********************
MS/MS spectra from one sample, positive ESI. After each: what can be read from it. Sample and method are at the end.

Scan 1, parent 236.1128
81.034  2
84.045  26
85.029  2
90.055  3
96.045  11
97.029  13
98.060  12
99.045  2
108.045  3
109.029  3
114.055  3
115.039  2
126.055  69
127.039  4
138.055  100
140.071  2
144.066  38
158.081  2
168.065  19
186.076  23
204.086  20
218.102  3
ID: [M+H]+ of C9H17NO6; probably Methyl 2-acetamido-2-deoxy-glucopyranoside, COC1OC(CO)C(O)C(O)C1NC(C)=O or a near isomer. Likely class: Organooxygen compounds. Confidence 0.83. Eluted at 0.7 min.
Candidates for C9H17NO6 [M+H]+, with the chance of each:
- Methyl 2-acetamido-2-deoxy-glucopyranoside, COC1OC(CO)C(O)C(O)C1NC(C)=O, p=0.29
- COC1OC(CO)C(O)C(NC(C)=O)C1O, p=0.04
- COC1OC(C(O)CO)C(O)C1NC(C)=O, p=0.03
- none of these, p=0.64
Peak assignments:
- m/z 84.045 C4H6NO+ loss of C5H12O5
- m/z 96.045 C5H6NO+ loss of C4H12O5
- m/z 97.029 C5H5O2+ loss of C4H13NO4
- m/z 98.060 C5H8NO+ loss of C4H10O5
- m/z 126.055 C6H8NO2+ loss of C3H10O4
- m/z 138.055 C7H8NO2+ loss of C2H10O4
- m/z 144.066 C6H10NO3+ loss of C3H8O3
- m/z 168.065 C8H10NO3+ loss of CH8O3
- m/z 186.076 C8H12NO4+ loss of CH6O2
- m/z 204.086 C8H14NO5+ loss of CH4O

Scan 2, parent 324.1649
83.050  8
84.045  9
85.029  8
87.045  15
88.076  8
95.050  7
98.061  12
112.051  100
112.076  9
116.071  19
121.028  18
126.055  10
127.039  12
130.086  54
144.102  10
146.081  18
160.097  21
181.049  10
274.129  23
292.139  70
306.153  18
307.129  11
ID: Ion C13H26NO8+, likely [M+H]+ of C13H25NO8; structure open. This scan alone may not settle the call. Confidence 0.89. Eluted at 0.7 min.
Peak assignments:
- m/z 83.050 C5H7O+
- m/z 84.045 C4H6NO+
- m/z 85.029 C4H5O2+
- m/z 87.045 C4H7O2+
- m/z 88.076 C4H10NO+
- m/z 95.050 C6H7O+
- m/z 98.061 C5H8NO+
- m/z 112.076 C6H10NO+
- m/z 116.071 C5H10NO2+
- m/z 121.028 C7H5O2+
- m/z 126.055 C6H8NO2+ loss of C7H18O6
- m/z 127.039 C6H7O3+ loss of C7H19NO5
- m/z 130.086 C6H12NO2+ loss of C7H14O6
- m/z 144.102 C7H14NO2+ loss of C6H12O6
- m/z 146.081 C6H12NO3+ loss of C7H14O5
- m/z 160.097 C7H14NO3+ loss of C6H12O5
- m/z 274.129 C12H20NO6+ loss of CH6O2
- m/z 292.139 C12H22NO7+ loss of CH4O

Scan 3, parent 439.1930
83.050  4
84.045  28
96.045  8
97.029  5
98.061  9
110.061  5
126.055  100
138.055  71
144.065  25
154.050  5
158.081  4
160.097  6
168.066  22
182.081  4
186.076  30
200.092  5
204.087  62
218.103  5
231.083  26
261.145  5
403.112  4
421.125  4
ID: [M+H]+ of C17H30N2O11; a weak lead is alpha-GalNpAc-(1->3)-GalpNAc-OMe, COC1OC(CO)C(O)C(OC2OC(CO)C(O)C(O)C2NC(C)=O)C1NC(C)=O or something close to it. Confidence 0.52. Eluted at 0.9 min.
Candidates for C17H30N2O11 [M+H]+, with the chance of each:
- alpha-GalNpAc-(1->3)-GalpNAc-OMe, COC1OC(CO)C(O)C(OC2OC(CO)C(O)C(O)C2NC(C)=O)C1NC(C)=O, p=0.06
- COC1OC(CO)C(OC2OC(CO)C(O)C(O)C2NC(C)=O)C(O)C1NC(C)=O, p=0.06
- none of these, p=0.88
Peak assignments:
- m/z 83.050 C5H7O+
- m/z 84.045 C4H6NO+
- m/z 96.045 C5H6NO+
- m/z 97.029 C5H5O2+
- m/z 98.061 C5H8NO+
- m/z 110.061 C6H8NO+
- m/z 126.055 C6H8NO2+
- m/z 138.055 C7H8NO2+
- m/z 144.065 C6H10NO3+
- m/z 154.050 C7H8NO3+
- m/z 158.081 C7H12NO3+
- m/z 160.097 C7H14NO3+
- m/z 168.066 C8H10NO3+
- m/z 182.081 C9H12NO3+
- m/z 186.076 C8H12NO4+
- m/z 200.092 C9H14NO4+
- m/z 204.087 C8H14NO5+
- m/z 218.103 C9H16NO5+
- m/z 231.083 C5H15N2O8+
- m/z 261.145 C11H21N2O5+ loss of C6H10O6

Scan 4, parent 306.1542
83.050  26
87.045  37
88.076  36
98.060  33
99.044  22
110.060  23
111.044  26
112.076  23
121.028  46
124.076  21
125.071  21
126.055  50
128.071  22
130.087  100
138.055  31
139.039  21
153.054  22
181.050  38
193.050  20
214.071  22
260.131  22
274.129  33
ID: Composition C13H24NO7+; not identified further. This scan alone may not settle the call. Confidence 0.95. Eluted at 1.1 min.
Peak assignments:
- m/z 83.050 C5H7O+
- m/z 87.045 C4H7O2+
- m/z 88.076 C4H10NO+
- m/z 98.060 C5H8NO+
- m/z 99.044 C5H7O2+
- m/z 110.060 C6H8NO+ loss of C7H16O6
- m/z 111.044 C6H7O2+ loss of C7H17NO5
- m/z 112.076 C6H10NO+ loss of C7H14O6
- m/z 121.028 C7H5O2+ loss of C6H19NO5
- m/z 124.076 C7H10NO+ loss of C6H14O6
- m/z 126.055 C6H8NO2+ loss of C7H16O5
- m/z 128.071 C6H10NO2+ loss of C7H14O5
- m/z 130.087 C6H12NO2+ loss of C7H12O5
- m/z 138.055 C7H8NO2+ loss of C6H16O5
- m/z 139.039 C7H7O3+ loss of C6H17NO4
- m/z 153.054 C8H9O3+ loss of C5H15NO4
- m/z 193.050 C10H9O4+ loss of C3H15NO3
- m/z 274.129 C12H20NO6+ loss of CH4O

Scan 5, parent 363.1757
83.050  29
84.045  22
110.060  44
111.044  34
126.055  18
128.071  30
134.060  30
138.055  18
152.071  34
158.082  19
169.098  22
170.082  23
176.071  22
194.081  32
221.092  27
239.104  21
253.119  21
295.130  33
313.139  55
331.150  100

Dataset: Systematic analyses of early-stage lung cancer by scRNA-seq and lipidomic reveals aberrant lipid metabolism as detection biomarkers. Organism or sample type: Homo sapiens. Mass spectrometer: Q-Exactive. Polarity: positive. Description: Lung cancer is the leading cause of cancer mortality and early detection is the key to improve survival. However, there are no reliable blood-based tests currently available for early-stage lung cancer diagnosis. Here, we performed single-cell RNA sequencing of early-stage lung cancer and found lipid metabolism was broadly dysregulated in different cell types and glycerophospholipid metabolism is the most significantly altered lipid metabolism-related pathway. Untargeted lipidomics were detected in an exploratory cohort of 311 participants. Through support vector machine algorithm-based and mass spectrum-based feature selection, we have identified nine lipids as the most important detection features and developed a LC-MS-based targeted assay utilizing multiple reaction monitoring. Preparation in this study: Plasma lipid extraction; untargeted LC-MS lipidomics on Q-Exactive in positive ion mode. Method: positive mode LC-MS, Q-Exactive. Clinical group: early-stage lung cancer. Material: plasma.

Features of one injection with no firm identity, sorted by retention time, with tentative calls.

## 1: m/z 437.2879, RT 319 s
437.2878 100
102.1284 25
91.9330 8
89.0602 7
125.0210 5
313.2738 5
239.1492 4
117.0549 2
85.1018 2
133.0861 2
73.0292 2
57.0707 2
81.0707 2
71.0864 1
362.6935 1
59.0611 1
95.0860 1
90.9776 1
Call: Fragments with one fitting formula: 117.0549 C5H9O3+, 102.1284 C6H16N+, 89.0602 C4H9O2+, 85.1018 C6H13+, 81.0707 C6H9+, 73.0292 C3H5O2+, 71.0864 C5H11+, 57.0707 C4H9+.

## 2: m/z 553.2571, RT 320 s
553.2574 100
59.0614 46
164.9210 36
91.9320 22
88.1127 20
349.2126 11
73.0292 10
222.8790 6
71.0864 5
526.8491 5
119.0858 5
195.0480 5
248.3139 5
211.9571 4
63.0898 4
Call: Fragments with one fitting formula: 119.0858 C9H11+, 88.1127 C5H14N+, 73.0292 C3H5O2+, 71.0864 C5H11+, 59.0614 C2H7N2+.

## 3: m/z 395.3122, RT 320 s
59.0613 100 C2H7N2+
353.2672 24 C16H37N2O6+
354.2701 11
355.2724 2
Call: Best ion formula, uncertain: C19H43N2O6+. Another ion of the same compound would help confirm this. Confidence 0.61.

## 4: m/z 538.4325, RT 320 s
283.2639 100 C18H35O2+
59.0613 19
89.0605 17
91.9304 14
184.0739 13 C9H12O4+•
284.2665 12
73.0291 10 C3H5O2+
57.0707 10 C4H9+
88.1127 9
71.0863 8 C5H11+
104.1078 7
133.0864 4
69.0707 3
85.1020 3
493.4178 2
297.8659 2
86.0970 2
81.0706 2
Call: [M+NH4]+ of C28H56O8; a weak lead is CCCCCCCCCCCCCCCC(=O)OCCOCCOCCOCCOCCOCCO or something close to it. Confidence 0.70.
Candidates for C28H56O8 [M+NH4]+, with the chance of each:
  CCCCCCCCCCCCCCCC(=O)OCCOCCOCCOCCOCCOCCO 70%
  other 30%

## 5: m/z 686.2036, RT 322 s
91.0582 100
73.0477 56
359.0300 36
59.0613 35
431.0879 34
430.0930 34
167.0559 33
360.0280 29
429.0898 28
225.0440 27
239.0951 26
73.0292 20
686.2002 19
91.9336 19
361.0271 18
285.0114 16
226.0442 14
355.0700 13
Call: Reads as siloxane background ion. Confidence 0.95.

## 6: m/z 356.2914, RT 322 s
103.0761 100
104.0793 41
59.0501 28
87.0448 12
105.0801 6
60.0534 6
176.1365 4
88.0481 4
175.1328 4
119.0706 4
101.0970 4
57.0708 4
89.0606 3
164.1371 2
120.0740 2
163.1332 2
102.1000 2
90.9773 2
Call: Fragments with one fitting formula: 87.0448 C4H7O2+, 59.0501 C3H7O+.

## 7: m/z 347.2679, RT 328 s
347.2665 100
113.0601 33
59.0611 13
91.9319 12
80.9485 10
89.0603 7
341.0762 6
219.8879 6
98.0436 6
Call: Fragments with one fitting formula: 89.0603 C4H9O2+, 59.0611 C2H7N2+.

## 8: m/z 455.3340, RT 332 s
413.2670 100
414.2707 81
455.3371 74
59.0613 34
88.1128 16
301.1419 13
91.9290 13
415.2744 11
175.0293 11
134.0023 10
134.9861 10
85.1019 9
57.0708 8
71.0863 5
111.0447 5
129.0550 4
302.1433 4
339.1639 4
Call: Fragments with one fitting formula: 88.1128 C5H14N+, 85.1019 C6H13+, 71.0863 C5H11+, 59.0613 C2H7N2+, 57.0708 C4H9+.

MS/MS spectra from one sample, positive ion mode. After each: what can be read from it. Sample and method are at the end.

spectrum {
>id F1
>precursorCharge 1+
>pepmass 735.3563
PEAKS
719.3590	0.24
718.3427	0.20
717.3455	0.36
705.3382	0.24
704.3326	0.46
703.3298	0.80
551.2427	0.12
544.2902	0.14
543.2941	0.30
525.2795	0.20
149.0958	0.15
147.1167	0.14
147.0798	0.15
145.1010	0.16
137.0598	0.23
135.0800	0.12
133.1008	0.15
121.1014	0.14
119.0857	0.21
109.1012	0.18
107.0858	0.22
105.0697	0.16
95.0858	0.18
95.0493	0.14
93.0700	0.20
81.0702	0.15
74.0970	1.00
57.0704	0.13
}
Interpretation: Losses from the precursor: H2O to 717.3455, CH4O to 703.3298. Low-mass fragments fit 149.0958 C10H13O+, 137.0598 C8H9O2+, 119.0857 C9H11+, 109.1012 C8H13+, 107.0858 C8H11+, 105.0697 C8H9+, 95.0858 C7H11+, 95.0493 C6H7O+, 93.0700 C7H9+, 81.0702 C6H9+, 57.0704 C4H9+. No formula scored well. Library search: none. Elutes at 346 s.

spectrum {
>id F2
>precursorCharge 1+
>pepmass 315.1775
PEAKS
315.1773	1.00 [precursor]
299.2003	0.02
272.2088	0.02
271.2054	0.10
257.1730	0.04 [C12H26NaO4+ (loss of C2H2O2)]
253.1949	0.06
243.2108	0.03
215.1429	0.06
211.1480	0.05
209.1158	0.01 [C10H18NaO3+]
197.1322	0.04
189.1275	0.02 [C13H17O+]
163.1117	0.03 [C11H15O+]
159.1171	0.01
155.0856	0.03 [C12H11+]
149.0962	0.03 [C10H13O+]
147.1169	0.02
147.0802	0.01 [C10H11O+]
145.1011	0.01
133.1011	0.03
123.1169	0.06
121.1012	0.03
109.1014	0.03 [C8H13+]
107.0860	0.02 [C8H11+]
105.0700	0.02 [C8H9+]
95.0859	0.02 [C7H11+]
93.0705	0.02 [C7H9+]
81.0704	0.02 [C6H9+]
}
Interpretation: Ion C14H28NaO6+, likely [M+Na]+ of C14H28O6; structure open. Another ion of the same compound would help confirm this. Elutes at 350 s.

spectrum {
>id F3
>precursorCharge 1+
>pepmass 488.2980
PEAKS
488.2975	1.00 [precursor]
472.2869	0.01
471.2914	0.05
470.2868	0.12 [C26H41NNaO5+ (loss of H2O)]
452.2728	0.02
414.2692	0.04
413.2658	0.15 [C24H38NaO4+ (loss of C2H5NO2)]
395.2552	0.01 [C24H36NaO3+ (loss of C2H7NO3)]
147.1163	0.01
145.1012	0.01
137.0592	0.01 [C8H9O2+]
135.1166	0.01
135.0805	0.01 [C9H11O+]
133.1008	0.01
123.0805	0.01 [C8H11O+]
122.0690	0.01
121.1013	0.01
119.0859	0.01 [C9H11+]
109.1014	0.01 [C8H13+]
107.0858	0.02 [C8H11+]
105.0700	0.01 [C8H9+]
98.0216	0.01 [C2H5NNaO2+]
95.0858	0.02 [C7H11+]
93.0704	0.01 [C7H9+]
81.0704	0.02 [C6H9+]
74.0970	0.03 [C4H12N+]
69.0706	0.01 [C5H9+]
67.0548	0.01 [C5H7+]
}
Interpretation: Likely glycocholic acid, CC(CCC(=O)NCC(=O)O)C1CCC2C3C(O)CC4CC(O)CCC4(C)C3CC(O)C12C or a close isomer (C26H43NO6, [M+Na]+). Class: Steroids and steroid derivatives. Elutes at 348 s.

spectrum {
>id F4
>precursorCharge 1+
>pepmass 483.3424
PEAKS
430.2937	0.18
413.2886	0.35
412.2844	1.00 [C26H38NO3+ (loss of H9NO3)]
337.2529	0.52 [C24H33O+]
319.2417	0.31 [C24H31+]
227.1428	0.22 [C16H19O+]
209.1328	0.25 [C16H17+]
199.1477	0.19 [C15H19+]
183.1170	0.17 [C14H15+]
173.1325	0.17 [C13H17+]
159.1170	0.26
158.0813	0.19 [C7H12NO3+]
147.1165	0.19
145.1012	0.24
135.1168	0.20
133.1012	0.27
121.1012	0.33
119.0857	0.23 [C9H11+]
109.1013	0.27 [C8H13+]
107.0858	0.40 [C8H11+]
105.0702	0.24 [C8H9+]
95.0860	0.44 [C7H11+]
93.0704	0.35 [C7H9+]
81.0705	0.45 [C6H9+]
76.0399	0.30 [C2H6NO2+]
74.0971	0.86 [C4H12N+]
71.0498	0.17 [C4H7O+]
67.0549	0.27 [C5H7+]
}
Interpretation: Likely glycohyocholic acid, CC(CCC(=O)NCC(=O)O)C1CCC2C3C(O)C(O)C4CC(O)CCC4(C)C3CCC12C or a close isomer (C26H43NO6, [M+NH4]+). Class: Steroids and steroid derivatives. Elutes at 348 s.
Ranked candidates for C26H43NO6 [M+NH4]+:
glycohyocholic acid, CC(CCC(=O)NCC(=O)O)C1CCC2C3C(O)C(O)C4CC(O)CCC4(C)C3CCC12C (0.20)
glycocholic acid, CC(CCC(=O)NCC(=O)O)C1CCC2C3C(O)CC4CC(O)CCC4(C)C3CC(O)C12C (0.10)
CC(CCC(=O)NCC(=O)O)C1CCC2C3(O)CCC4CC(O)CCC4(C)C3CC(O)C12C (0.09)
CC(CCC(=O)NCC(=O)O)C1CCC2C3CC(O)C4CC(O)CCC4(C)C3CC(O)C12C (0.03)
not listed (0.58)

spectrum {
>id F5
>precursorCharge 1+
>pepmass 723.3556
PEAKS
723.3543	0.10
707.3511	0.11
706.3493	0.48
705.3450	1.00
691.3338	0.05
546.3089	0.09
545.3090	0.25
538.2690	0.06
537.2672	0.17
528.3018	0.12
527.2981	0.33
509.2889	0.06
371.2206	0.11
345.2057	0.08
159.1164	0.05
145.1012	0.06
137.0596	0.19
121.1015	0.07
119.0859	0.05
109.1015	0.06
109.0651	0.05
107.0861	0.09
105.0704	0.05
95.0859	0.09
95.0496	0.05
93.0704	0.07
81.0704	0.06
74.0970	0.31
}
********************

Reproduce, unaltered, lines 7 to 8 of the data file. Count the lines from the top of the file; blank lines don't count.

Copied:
96.045  11
97.029  13